Hey Influence Traders,
The A train is gaining momentum.
And I don’t mean the 8th Avenue Express, either.
I’m talking about antitrust.
Everyone from Democrats and Republicans on the Hill to private citizens and competitors are setting their sights on the biggest players in Big Tech
The Biden administration has heard the rumblings and is building an antitrust team.
Biden wants to be the strongest antitrust enforcer since FDR (yet another area where he hopes to emulate the 32nd President.)
His nominee to the Federal Trade Commission, Columbia Law professor Lina Khan, cruised through her initial Senate committee hearing. That gathering made it clear that both sides of the aisle are open to heavy-handed antitrust enforcement.
Khan is a leader in the progressive movement known as “hipster antitrust,” which calls for new ways of reviewing companies’ market control, including how that affects people’s “roles as citizens.”
I’m still trying to figure out exactly what that means — and I have calls in to well-placed sources — but it sounds aggressive.
She will be paired with her Columbia Law colleague, Tim Wu, who was recently named to the National Economic Council and who has been vocal about attacking consumer welfarism in antitrust.
Meanwhile, Vanita Gupta, who has advocated for civil rights change in Big Tech, was just confirmed to serve in a top role at the Justice Department.
This all spells trouble for the likes of Facebook (Ticker: FB), Apple (Ticker: AAPL) and Google (Ticker: GOOGL), which have been under the microscope on Capitol Hill.
Kahn has been vocal about calling out Amazon (Ticker: AMZN) and other major tech platforms and advocating for an overhaul of competition law.
She penned a 2017 Yale Law Journal article entitled “Amazon’s Antitrust Paradox” in which she argued that even though Amazon offers consumers lower prices, the company could harm competition by squeezing out small-business rivals who rely on its marketplace.
Republicans Are on Board …
It is not just Democrats who are voicing anti-Big Tech sentiment, which is why Kahn received such a warm reception from senators considering her nomination.
Congressional Republicans have reacted poorly towards Big Tech’s censorship and have jumped on the antitrust train.
House Republican Leader Kevin McCarthy Tweeted (ironic!) that, “Facebook is more interested in acting like a Democrat super PAC than a platform for free speech and open debate.”
… So Is the Private Sector
Meanwhile, Epic Games, the maker of Fortnite, has accused Apple of breaking antitrust laws by forcing Epic to hand over a 30% cut from its sales. Epic has a similar suit against Google over the same issues for Android devices.
If Epic wins, it will upend the economics of the $100 billion app market and create a path for millions of companies and developers to avoid Apple’s fees. It would also invigorate the antitrust fight against Apple, both in the U.S. and the E.U.
We will be having a lot of internal discussions on the impact of litigation and antitrust moves on Big Tech.
Andrew and I will certainly start to explore options trades around tech if A train news heats up — as there could be real downside money to be made.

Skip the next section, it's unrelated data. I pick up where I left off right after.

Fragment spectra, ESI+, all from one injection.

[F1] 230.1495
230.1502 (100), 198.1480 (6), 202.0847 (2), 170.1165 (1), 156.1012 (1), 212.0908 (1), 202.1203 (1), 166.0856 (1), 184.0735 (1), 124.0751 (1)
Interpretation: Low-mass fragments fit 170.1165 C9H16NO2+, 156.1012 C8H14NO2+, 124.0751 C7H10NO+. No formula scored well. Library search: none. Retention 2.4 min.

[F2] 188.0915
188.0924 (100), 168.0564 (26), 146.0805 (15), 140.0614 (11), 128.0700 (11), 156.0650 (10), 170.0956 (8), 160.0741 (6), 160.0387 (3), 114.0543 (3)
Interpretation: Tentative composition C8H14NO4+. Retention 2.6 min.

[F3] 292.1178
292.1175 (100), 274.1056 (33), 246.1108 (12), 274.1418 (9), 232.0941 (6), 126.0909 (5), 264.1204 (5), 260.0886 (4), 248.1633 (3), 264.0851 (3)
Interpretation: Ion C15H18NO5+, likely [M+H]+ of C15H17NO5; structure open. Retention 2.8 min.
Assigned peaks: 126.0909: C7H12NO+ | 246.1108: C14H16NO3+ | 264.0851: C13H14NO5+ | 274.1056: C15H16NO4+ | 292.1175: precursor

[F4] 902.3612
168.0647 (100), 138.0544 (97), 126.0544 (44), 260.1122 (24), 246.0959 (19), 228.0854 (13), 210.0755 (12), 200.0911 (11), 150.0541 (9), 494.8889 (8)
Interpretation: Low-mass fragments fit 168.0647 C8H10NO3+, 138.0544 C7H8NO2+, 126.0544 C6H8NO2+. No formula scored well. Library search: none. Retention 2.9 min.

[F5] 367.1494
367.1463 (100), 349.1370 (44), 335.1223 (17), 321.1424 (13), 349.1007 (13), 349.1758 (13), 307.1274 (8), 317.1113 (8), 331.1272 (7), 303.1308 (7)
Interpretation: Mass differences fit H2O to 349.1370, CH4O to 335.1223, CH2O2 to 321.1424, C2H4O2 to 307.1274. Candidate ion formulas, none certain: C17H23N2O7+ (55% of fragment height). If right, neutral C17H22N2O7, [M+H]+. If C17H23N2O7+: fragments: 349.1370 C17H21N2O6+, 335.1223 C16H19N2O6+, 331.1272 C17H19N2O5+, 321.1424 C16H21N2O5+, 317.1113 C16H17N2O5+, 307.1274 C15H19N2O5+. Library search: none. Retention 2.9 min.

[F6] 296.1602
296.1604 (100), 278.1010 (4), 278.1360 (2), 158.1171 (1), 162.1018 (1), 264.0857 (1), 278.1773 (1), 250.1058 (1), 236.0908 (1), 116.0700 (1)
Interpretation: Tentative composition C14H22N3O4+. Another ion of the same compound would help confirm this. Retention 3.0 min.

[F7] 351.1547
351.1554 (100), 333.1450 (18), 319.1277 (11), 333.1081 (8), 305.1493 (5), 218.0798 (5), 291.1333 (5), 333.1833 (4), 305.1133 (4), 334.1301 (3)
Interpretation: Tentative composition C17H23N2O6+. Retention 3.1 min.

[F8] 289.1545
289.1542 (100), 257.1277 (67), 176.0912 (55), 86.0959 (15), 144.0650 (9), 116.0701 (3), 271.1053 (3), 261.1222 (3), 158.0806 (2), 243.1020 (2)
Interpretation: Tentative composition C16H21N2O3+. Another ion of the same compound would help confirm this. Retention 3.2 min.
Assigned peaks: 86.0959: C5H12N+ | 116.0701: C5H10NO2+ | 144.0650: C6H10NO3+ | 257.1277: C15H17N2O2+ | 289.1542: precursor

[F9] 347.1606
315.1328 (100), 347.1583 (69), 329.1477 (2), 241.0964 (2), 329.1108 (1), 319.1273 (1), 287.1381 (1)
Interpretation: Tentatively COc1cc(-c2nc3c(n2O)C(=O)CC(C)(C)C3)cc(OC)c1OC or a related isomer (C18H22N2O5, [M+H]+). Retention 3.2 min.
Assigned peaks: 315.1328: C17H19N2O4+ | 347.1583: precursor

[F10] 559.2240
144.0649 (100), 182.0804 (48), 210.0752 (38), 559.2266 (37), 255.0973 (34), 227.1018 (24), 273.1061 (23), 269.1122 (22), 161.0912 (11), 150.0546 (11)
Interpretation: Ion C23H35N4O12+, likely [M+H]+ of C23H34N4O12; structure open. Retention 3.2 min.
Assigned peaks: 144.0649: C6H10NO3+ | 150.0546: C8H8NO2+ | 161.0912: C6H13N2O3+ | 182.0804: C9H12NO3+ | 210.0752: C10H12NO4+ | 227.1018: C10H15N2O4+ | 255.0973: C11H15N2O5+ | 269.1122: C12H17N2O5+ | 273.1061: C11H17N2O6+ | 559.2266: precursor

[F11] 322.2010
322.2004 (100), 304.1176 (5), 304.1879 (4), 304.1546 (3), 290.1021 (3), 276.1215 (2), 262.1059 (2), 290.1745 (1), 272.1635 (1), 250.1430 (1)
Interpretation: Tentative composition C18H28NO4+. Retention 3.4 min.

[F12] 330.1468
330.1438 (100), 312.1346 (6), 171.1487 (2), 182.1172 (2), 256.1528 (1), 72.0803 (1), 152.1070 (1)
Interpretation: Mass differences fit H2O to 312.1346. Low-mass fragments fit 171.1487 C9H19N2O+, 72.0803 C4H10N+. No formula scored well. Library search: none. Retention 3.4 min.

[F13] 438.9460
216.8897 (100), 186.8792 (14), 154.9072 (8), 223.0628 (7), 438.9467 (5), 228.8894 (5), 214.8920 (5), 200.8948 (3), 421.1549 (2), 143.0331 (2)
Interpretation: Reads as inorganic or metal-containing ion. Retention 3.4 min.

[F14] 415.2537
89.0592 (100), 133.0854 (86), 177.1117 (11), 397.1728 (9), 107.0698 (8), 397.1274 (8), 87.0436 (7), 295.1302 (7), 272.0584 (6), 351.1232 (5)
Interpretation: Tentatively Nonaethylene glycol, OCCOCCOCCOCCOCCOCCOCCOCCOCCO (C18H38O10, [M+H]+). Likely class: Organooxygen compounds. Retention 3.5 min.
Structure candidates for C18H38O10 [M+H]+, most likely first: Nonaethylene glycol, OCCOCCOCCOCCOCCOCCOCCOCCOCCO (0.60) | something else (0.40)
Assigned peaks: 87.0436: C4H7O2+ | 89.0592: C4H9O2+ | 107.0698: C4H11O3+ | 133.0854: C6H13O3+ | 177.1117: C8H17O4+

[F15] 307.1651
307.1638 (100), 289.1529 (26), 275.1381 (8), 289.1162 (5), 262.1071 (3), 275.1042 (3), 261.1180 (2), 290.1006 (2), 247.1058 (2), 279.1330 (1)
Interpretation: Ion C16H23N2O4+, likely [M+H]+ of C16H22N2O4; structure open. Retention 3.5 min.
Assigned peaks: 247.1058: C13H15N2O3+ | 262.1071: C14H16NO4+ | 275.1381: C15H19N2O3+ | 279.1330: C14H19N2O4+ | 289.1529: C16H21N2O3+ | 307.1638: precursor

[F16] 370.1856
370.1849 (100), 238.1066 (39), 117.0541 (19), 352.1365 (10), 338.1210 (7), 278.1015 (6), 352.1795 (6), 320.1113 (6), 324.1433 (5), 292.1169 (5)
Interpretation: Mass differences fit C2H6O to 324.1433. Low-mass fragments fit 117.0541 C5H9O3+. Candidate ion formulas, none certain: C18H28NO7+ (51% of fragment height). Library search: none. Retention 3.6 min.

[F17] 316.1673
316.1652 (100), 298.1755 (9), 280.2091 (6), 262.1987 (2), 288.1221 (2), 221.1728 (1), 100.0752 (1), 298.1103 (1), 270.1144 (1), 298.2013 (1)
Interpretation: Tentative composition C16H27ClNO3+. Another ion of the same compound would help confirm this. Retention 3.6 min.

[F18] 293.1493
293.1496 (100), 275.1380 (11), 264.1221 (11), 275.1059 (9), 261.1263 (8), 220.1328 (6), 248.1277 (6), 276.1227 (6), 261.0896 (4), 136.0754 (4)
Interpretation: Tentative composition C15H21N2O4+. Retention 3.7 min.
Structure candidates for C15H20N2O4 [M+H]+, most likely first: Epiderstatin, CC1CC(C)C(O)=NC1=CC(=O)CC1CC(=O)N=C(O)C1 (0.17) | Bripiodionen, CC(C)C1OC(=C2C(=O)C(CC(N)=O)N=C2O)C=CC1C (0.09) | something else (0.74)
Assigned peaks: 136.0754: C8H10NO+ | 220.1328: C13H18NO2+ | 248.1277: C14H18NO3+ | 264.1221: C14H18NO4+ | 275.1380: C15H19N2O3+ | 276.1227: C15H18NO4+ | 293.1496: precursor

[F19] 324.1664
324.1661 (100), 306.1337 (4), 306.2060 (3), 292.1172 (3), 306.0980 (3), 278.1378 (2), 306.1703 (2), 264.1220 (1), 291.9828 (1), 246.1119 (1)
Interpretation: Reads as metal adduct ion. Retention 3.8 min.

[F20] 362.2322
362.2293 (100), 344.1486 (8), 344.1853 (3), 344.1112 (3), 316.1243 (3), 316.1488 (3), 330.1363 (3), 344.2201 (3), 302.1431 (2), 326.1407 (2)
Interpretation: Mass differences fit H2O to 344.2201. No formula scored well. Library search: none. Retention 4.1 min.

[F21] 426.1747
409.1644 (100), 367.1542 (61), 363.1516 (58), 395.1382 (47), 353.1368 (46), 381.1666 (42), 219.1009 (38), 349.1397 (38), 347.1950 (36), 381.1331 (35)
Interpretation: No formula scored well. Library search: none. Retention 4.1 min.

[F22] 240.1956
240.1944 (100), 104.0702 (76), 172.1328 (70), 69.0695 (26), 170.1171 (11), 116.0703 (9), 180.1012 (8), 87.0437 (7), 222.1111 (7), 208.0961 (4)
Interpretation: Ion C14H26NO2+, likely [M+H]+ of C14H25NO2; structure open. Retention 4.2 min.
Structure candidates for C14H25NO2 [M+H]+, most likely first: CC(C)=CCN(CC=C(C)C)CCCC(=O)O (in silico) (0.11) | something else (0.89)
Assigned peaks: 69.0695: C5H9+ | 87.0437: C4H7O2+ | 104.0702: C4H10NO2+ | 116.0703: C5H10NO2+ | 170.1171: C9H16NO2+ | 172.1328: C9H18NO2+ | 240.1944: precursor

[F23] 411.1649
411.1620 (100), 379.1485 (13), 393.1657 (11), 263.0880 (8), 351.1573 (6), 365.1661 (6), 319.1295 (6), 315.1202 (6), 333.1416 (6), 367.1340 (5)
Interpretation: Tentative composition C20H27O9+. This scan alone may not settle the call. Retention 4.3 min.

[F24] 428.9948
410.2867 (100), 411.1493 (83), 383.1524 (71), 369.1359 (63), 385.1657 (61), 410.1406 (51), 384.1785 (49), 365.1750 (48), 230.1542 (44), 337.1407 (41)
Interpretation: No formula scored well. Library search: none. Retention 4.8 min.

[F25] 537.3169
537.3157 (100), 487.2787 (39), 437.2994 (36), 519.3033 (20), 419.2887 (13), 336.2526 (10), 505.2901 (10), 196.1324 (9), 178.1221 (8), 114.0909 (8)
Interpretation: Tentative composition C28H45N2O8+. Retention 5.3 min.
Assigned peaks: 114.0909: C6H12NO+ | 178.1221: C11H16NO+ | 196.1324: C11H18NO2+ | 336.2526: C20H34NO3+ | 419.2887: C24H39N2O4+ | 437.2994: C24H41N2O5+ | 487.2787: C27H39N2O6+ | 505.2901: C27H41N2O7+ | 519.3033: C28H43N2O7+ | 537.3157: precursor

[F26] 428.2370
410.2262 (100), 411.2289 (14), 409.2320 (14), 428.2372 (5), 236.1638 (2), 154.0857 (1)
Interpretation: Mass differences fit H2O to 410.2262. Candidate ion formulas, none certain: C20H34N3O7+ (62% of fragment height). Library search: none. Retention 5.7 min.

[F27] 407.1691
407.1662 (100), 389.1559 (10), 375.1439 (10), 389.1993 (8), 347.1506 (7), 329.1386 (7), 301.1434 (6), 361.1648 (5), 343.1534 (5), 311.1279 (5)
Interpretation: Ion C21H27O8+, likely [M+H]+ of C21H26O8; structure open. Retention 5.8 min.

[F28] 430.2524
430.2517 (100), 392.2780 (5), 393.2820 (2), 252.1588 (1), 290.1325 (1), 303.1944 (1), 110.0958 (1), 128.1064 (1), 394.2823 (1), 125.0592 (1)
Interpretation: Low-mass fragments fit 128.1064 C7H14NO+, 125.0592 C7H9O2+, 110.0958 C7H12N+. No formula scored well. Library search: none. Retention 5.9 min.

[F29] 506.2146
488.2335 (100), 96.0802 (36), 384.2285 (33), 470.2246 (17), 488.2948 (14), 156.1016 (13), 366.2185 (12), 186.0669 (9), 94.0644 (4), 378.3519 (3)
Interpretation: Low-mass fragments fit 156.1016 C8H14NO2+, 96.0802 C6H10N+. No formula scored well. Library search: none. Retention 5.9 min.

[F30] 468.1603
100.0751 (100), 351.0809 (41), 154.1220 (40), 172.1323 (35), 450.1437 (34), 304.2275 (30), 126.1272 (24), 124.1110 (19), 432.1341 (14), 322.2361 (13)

But there is nothing wrong with owning (the right) companies that are broken up.
Because when that happens, shareholders get shares in all of the subsequent entities.
For example, when Standard Oil was broken into 34 smaller companies in 1911, shareholders went on to make great money in new companies like Exxon, Mobil and Chevron.
Similarly, when AT&T was broken up in 1982, its market cap was $47.5 billion, but 10 years later the eight companies that came out of the breakup were worth a combined $180 billion.
In both the case of Standard Oil and AT&T, the breakups created competition that accelerated technological advancements for the industry.
When we’re talking about tech giants, don’t you think that better tech could emerge?
Would you like to own Google or 10 Googles?
Power Moves Portfolio
Andrew Giovinazzi and I made a #PowerMove in the Power Moves Portfolio.
To expand on our view that wind farms will benefit from green infrastructure spending, Andrew and I are looking to add TPI Composites (Ticker: TPIC).
As shown in the bottom chart below, TPIC options in the 120-day range are as cheap as they have been in a year.
Note the price action over the last 90 days has been very severe, with a $40 range over that period.
TOP: TPIC candlestick chart. BOTTOM: 20-day implied volatility (in green) on the bottom.
I’ll let Andrew take it from here. From yesterday:
TPIC has held around $40 for the last year and we are confident that more windmill farms are going up in the U.S. The Vineyard Wind project that was recently greenlit is just the tip of the windmill blade.
The hard part for this TPIC trade will be getting fills as the liquidity is a bit thin right now.
Our first choice is buying TPIC Aug20 50 calls for $2.25, or so. That is part A for now. The implied volatility is so cheap that we prefer to enter on that side buying options. A run to $50 or higher and we’ll close the calls. As of this writing, we are not filled on the TPIC Aug20 50 calls, but will leave a bid in for the day.
A note about liquidity, which is how easy it is to get in and out of options … TPIC is not liquid, meaning not much option volume on 260 contracts per day. The threshold for a liquid contract these days is around 5,000 daily contracts …
As such, we are doing much less than normal here, only keeping to a single contract because of the liquidity in the options. If TPIC gets more active that might change.
Cutting Through the Noise for You.